March 20, 2014

 Collaborative Technical Services Team WebEx meeting minutes
February 20, 2014

Present at the meeting were:  Team members - Beth Burnett, Bill Clayton, Bill Walsh, Cathy Jeffrey, Donna Bennett, Guy Frost, Hallie Pritchett, Jacqueline Vickers, Jeff Carrico, Miriam Nauenburg, Sherrida Crawford; Guest – Anne Barnhart.

Cathy Jeffrey welcomed everyone to the meeting. Minutes for the January 16th meeting were approved.   Cathy indicated that the minutes would be posted to the Next Gen Blog.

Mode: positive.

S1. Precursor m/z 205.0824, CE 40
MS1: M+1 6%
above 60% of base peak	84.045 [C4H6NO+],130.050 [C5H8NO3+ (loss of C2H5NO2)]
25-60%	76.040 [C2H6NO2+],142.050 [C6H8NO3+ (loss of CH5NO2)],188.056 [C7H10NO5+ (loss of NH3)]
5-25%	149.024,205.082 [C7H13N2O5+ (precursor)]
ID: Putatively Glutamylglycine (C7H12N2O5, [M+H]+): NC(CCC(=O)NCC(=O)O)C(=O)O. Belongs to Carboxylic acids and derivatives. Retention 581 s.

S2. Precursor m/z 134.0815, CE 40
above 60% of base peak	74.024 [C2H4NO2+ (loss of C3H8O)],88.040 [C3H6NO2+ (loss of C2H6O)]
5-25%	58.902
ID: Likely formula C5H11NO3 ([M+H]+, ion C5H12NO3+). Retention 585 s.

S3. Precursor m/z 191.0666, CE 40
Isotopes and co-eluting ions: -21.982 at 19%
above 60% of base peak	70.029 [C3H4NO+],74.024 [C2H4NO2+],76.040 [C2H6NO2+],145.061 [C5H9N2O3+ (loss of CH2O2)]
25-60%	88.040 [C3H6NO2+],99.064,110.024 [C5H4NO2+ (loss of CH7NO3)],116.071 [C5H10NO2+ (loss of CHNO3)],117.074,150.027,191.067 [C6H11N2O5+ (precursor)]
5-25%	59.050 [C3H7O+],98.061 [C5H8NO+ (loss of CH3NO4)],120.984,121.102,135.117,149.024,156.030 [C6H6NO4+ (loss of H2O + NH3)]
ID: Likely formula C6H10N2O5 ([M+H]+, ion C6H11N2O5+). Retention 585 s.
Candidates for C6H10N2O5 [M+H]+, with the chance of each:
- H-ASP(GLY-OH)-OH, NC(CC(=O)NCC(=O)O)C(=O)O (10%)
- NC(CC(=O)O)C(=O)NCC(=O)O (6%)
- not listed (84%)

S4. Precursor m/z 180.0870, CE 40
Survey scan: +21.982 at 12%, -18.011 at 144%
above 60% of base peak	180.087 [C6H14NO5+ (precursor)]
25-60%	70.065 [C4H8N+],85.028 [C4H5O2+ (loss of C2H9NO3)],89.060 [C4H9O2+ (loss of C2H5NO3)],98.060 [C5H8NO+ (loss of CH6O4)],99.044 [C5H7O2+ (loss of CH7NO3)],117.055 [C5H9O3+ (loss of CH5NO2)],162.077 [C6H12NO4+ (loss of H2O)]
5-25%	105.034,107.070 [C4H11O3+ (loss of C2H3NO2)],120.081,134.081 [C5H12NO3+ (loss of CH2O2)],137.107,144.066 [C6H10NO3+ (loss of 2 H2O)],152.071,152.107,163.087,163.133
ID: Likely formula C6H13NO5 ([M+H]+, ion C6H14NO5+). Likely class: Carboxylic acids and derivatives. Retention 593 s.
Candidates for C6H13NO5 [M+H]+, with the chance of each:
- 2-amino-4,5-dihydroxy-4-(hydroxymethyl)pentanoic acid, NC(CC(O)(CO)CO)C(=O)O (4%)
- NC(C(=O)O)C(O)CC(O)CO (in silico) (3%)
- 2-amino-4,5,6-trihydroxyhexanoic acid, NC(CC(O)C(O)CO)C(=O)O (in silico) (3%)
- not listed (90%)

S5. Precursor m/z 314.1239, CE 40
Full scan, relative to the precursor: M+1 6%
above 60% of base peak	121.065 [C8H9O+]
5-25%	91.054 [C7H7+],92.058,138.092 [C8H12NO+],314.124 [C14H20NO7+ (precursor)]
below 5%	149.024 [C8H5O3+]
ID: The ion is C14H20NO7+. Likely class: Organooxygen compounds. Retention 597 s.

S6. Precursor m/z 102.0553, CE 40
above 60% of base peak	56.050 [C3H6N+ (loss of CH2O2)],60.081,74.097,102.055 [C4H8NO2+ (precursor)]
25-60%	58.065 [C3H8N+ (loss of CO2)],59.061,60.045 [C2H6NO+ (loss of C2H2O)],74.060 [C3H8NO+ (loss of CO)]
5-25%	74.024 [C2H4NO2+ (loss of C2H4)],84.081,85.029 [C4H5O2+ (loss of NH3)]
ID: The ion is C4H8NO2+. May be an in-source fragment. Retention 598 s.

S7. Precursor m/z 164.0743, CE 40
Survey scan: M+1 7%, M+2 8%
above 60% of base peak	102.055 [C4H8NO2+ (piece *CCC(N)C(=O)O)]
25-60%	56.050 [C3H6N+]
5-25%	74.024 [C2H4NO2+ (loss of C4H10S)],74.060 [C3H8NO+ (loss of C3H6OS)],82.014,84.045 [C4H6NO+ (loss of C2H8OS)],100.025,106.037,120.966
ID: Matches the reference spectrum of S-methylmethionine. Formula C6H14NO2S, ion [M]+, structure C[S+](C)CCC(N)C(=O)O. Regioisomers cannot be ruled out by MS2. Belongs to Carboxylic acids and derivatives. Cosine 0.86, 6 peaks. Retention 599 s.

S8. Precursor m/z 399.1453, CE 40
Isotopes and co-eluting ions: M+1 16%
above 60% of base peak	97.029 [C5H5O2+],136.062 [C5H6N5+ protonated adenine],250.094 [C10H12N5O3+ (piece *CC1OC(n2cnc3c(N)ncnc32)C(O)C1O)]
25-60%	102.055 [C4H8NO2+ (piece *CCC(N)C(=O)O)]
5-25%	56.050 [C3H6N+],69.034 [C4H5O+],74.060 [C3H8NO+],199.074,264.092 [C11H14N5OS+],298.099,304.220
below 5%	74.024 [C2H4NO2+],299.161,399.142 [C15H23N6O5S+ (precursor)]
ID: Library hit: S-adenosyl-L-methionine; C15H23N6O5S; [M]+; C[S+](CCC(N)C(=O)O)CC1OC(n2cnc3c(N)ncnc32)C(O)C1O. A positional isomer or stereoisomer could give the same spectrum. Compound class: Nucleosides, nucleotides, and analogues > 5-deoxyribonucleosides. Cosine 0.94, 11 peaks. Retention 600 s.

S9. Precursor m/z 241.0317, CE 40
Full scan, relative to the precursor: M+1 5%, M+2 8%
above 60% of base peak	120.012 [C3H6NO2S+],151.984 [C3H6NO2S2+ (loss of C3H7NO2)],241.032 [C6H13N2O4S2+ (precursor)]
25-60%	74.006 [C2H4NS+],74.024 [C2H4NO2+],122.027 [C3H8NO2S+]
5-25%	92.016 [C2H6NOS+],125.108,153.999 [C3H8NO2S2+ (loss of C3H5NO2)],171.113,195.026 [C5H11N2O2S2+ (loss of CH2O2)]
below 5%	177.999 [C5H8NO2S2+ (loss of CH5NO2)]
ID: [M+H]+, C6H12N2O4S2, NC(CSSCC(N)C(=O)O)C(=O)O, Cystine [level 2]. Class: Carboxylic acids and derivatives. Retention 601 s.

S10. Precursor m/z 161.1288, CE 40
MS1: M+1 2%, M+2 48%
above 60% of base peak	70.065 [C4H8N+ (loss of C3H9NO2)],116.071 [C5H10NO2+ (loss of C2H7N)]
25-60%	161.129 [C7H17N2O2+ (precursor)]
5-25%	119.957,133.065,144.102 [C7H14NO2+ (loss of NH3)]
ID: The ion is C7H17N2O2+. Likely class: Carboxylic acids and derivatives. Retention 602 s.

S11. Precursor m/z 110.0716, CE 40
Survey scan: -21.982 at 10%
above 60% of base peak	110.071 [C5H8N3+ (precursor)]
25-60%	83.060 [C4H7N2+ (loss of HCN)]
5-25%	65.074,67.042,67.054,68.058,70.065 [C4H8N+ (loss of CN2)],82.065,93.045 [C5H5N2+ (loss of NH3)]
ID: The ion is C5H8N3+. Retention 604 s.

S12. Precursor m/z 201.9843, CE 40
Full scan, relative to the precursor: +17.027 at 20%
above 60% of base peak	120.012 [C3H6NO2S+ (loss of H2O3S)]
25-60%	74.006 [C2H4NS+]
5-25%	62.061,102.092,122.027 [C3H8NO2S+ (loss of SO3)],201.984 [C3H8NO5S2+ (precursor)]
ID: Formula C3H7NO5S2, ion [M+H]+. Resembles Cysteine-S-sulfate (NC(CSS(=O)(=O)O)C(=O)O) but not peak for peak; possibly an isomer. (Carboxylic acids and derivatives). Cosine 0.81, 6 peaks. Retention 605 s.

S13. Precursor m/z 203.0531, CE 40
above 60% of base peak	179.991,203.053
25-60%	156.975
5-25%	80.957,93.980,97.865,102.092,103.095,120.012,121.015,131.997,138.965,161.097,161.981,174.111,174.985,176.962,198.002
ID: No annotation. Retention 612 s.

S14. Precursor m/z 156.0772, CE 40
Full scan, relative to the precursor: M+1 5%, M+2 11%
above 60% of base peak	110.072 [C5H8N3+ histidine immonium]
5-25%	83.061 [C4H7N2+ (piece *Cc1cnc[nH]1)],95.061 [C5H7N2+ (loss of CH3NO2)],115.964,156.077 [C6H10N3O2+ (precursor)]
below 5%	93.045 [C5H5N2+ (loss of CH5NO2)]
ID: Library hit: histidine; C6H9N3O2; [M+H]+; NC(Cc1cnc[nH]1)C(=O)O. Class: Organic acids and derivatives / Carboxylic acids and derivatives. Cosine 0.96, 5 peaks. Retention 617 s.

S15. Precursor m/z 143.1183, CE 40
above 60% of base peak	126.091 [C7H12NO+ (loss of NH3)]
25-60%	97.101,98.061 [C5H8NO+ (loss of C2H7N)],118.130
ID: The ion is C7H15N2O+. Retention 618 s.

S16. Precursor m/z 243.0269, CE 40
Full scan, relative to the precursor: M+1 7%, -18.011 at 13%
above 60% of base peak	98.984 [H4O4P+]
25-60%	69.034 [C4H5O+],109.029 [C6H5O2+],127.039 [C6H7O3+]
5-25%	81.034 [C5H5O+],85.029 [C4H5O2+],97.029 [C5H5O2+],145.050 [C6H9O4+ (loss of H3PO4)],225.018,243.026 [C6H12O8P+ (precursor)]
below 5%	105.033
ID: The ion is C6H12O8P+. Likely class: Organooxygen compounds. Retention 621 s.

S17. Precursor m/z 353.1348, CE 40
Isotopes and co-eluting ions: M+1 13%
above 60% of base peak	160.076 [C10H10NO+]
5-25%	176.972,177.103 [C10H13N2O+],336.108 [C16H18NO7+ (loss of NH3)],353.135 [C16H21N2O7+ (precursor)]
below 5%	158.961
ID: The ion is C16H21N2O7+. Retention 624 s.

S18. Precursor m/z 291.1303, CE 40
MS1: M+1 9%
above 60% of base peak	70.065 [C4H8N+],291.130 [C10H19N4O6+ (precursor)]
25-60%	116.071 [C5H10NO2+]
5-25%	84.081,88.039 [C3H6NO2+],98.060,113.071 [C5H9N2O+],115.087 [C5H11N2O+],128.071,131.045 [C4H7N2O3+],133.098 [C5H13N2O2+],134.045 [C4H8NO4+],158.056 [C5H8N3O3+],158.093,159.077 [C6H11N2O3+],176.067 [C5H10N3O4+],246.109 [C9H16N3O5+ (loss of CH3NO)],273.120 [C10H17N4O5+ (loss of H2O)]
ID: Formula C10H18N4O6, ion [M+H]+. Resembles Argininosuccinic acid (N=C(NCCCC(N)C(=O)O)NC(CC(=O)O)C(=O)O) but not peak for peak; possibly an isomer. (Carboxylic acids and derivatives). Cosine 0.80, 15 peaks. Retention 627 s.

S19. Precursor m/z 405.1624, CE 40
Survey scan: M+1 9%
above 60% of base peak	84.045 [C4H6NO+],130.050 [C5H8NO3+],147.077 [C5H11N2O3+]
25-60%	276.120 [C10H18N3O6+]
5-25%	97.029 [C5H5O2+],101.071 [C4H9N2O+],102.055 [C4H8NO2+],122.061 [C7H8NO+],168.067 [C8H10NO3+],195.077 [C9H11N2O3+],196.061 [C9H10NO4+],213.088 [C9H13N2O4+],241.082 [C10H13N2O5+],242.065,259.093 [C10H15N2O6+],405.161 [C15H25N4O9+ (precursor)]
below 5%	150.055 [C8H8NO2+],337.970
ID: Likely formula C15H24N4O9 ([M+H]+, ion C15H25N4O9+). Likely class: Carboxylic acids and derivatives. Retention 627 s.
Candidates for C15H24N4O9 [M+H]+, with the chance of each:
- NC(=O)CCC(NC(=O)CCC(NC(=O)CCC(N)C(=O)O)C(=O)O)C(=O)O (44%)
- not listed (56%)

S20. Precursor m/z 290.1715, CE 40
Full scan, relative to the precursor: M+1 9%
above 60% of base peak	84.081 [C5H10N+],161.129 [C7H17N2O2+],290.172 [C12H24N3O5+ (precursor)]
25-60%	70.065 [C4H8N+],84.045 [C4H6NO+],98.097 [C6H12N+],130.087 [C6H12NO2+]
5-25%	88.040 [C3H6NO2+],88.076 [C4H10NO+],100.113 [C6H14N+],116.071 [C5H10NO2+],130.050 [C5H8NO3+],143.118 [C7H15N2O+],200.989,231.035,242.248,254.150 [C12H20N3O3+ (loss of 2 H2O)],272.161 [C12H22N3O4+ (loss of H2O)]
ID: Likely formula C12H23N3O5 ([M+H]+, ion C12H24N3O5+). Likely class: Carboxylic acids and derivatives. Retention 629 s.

Cathy indicated that the topic for discussion would be collaborative collection development.  Cathy mentioned that Anne Barnhart from the University of West Georgia had been invited to attend the meeting but seemed to be running a bit late. Anne was interested in participating in this discussion because she has experience with collaborative collection development.   Anne came to Georgia from the University of California.  Cathy began the discussion by sharing some suggestions that Anne had forwarded via e-mail.  Cathy shared Anne’s description of using the Gobetween feature of YBP’s Gobi ordering platform to view on order titles of other institutions.  Cathy asked if anyone was using YBP for orders.  Some were and some were not.  Cathy speculated that there could be some resistance to requiring the use of a single vendor.  Bill Clayton asked what would be the advantage.  Cathy stated that it would allow you to see the approval plan titles, firm orders and other acquisition details.  Otherwise there could be a lag between the time that a title was ordered and the time that it was entered into the catalog.  Cathy said that another option would be to display order records to the public.  Bill C. asked if the purpose of this would be to limit the number of copies purchased by the consortia. Guy Frost and Cathy agreed. Cathy stated that it could not apply to everything – probably only circulating collections.  She wondered how RACL would respond to the suggestion that they should accept a limit to the number of copies of a title held in the circulating collections of the consortia but that the purpose of collaborative collection development would be for all of us to use our funds more wisely and not all buy the same titles so that ideally our students would have access to more unique titles through GIL Express.  Bill C. stated that Orbis does this to a high degree.  Donna Bennett suggested that in new systems we would be able to see each other’s order information.  Bill C. agreed that would be possible.  Donna thought that a drawback could be the turn around time required for delivery from one institution to another.  Bill C. stated that we had not managed to have 24 hour turn around before we tried to reduce costs for GIL Express deliver and did not believe that we could count on that being easily done.  Sherida Crawford also thought that the ease of interface would be an issue that needed to be resolved.  As an example she mentioned that we had been promised a one click option to resubmit a search from a local catalog to the universal catalog and that had never happened.  Currently a separate search of the universal catalog is required.  Sherida felt that hints on the screen help but if we are going to rely on copies at other institutions there needs to be an easy way for students to know that this service is available.